On inflation, the MPC said: “Twelve-month CPI inflation rose from 1.5% in April to 2.1% in May, above the MPC’s 2% target and 0.3 percentage points higher than expected in the May Report.
“Core CPI inflation has also risen from 1.3% to 2.0%.
“Building global input cost pressures have increasingly been passed through into manufacturing output prices and non-oil import prices.
“CPI inflation is expected to pick up further above the target, owing primarily to developments in energy and other commodity prices, and is likely to exceed 3% for a temporary period.
“The committee’s expectation is that the direct impact of rises in commodity prices on CPI inflation will be transitory.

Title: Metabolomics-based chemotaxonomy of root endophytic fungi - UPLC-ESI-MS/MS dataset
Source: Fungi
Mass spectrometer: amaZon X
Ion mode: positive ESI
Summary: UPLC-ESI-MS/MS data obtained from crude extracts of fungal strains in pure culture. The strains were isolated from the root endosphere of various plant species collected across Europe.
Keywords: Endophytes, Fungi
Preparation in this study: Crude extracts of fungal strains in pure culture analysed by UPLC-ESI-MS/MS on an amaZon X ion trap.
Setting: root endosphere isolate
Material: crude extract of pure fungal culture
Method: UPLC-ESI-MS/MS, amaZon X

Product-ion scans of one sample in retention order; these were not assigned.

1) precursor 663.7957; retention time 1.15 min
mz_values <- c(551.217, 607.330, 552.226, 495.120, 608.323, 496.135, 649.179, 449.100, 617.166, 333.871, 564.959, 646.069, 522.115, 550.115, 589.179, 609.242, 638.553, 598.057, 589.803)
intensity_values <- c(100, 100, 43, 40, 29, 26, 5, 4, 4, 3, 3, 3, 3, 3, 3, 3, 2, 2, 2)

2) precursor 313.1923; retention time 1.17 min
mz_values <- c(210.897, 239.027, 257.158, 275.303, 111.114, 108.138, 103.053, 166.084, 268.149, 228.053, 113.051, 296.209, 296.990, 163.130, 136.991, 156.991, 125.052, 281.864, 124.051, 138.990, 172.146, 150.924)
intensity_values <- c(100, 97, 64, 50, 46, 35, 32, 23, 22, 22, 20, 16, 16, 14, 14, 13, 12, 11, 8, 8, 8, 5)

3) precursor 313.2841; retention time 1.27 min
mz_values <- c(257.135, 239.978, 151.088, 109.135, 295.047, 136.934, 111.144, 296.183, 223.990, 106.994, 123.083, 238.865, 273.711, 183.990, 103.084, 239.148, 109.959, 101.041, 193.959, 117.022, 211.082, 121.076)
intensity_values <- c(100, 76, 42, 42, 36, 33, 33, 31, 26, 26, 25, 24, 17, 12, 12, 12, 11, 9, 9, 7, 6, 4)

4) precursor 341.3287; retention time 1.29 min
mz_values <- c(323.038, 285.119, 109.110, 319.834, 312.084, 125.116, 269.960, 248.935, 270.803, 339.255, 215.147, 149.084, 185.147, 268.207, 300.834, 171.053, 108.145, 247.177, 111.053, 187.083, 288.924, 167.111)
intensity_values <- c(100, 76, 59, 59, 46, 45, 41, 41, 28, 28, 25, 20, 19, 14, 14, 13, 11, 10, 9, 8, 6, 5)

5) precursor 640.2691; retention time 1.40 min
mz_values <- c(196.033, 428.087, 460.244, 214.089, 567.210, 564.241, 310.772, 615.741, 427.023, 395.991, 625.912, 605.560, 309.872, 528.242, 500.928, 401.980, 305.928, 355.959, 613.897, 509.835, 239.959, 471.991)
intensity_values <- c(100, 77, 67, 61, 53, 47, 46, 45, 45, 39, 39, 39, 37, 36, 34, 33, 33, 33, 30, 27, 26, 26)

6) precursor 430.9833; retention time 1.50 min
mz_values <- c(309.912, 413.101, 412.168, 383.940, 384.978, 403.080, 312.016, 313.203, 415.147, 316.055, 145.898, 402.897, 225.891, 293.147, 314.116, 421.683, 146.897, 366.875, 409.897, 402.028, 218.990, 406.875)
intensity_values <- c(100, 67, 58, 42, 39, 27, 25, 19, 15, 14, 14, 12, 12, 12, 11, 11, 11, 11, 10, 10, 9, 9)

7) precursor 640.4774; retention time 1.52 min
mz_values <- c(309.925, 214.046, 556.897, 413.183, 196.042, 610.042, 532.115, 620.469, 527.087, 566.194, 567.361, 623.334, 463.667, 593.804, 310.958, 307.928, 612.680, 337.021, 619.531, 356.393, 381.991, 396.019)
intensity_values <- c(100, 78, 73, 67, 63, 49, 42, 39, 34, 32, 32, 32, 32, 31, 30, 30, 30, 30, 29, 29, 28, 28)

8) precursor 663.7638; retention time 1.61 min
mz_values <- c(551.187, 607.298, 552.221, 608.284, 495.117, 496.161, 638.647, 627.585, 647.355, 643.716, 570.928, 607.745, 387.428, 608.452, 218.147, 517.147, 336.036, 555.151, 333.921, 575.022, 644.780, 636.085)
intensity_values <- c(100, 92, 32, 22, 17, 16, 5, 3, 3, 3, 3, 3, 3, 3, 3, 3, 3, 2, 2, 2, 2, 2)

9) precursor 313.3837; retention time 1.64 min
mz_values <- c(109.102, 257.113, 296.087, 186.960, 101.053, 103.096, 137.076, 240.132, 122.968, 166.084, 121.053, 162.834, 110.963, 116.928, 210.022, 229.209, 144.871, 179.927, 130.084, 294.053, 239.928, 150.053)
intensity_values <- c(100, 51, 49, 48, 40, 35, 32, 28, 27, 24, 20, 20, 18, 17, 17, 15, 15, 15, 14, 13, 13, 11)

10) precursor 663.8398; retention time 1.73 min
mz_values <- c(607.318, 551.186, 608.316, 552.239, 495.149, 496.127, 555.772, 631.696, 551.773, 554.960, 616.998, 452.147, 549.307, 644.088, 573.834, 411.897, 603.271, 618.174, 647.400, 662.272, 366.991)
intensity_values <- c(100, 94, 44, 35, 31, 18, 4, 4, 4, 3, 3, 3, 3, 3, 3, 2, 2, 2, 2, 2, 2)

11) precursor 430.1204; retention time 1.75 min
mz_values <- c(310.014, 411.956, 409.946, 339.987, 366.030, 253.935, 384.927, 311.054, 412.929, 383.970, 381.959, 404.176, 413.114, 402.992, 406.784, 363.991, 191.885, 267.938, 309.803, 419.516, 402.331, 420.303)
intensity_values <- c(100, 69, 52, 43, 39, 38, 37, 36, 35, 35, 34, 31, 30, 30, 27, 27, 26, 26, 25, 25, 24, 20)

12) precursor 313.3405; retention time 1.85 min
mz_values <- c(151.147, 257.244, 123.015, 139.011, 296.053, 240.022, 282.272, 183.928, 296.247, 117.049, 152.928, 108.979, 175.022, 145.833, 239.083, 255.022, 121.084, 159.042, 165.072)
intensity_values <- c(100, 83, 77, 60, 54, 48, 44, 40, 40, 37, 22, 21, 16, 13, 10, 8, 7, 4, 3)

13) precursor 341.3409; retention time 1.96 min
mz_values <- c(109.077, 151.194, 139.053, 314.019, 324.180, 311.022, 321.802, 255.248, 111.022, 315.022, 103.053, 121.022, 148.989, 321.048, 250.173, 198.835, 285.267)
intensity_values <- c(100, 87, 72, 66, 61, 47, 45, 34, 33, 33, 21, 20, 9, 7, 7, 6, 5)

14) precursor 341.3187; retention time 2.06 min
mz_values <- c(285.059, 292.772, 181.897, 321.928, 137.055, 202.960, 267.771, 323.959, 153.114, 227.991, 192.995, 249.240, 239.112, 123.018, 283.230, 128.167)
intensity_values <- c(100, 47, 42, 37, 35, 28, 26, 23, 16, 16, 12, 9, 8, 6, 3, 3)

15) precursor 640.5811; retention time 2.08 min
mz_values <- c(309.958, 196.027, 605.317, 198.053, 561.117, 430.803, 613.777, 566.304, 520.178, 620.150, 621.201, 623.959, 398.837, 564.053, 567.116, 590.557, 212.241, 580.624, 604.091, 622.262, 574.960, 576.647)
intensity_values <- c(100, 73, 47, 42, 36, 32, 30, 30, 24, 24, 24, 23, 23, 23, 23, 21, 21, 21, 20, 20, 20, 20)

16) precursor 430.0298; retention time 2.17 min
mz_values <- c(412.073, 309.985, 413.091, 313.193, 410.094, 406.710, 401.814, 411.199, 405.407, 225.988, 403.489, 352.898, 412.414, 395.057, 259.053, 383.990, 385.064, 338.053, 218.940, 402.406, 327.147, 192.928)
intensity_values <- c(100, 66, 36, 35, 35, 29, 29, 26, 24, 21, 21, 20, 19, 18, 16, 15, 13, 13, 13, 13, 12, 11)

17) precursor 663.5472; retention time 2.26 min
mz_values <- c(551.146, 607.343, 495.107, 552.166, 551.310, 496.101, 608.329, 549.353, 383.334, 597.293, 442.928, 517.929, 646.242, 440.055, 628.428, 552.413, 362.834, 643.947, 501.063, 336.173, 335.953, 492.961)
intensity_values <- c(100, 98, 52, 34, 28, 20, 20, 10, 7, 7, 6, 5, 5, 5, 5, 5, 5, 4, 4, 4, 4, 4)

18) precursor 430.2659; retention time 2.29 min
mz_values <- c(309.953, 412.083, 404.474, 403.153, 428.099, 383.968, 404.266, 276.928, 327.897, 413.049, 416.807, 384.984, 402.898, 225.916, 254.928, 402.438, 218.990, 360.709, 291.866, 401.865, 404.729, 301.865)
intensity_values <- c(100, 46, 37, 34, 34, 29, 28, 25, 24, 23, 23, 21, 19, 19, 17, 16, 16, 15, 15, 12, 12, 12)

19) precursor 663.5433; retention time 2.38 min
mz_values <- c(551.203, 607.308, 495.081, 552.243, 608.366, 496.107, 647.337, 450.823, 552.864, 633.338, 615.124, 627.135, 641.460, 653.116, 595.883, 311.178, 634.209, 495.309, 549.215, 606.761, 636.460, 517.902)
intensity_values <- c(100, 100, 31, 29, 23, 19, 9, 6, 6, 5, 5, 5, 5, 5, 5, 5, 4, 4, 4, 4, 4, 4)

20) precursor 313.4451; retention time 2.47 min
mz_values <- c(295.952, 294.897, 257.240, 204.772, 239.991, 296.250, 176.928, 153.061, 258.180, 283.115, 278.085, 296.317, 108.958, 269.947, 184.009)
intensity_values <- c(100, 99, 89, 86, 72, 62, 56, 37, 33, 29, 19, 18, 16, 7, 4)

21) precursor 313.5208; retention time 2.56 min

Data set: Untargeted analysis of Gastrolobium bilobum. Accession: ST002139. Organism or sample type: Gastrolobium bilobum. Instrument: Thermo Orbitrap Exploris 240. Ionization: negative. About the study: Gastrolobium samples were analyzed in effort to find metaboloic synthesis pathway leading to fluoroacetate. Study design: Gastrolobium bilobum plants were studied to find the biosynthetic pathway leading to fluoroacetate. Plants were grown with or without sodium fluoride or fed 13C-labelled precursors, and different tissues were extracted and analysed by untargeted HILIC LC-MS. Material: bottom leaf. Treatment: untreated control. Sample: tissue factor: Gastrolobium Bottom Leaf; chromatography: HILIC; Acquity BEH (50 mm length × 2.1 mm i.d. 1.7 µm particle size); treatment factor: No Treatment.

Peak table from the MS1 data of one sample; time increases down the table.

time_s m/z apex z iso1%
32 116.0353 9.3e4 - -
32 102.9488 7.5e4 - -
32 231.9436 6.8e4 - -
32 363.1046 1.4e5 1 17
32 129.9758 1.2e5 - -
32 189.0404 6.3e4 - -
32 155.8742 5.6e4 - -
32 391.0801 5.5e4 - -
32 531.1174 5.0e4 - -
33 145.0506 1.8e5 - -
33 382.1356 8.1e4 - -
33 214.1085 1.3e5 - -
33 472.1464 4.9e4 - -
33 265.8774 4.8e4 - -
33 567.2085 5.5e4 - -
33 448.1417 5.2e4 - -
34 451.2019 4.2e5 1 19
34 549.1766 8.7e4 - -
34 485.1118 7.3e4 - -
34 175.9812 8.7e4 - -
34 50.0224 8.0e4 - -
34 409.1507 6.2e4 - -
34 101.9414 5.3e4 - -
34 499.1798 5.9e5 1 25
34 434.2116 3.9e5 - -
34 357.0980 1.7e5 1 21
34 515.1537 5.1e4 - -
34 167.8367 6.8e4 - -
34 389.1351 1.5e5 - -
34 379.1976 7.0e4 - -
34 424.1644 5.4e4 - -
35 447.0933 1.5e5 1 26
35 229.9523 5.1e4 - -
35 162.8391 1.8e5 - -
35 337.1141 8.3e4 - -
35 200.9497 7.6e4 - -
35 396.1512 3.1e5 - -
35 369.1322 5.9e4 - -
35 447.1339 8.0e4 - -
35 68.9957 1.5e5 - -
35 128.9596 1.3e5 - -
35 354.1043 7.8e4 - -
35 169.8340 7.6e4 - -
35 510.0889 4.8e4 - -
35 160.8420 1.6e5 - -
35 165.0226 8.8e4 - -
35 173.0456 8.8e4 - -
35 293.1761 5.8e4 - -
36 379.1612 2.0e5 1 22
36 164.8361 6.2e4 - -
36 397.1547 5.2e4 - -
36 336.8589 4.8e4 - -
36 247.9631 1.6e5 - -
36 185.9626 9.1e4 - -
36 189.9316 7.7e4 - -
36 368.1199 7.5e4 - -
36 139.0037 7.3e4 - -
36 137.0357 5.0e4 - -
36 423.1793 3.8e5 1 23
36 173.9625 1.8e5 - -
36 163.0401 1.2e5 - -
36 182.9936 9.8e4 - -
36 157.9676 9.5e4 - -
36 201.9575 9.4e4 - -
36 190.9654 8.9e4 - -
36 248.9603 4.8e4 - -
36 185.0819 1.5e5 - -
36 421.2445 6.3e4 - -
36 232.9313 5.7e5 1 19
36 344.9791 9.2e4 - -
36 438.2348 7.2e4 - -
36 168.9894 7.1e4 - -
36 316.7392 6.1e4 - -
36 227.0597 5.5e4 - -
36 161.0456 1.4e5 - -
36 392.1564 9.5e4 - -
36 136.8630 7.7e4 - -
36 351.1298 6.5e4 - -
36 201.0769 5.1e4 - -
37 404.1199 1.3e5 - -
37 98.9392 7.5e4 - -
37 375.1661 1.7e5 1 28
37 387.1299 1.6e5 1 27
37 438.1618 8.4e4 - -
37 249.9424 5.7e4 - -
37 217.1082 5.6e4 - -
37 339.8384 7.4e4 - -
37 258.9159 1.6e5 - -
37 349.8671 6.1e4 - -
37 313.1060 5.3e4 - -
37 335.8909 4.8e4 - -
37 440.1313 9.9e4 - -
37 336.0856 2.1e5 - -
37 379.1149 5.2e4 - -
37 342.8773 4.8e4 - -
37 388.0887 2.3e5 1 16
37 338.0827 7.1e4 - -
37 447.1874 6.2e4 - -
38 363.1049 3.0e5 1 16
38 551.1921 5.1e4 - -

“More generally, the committee’s central expectation is that the economy will experience a temporary period of strong GDP growth and above-target CPI inflation, after which growth and inflation will fall back.
“There are two-sided risks around this central path, and it is possible that near-term upward pressure on prices could prove somewhat larger than expected.
“Taking together the evidence from financial market measures and surveys of households, businesses and professional forecasters, the committee judges that UK inflation expectations remain well anchored.
“In judging the appropriate stance of monetary policy, the committee will, consistent with its policy guidance and as always, focus on the medium-term prospects for inflation, including the balance between demand and supply, and medium-term inflation expectations, rather than factors that are likely to be transient.
“The MPC will continue to monitor the situation closely and will take whatever action is necessary to achieve its remit.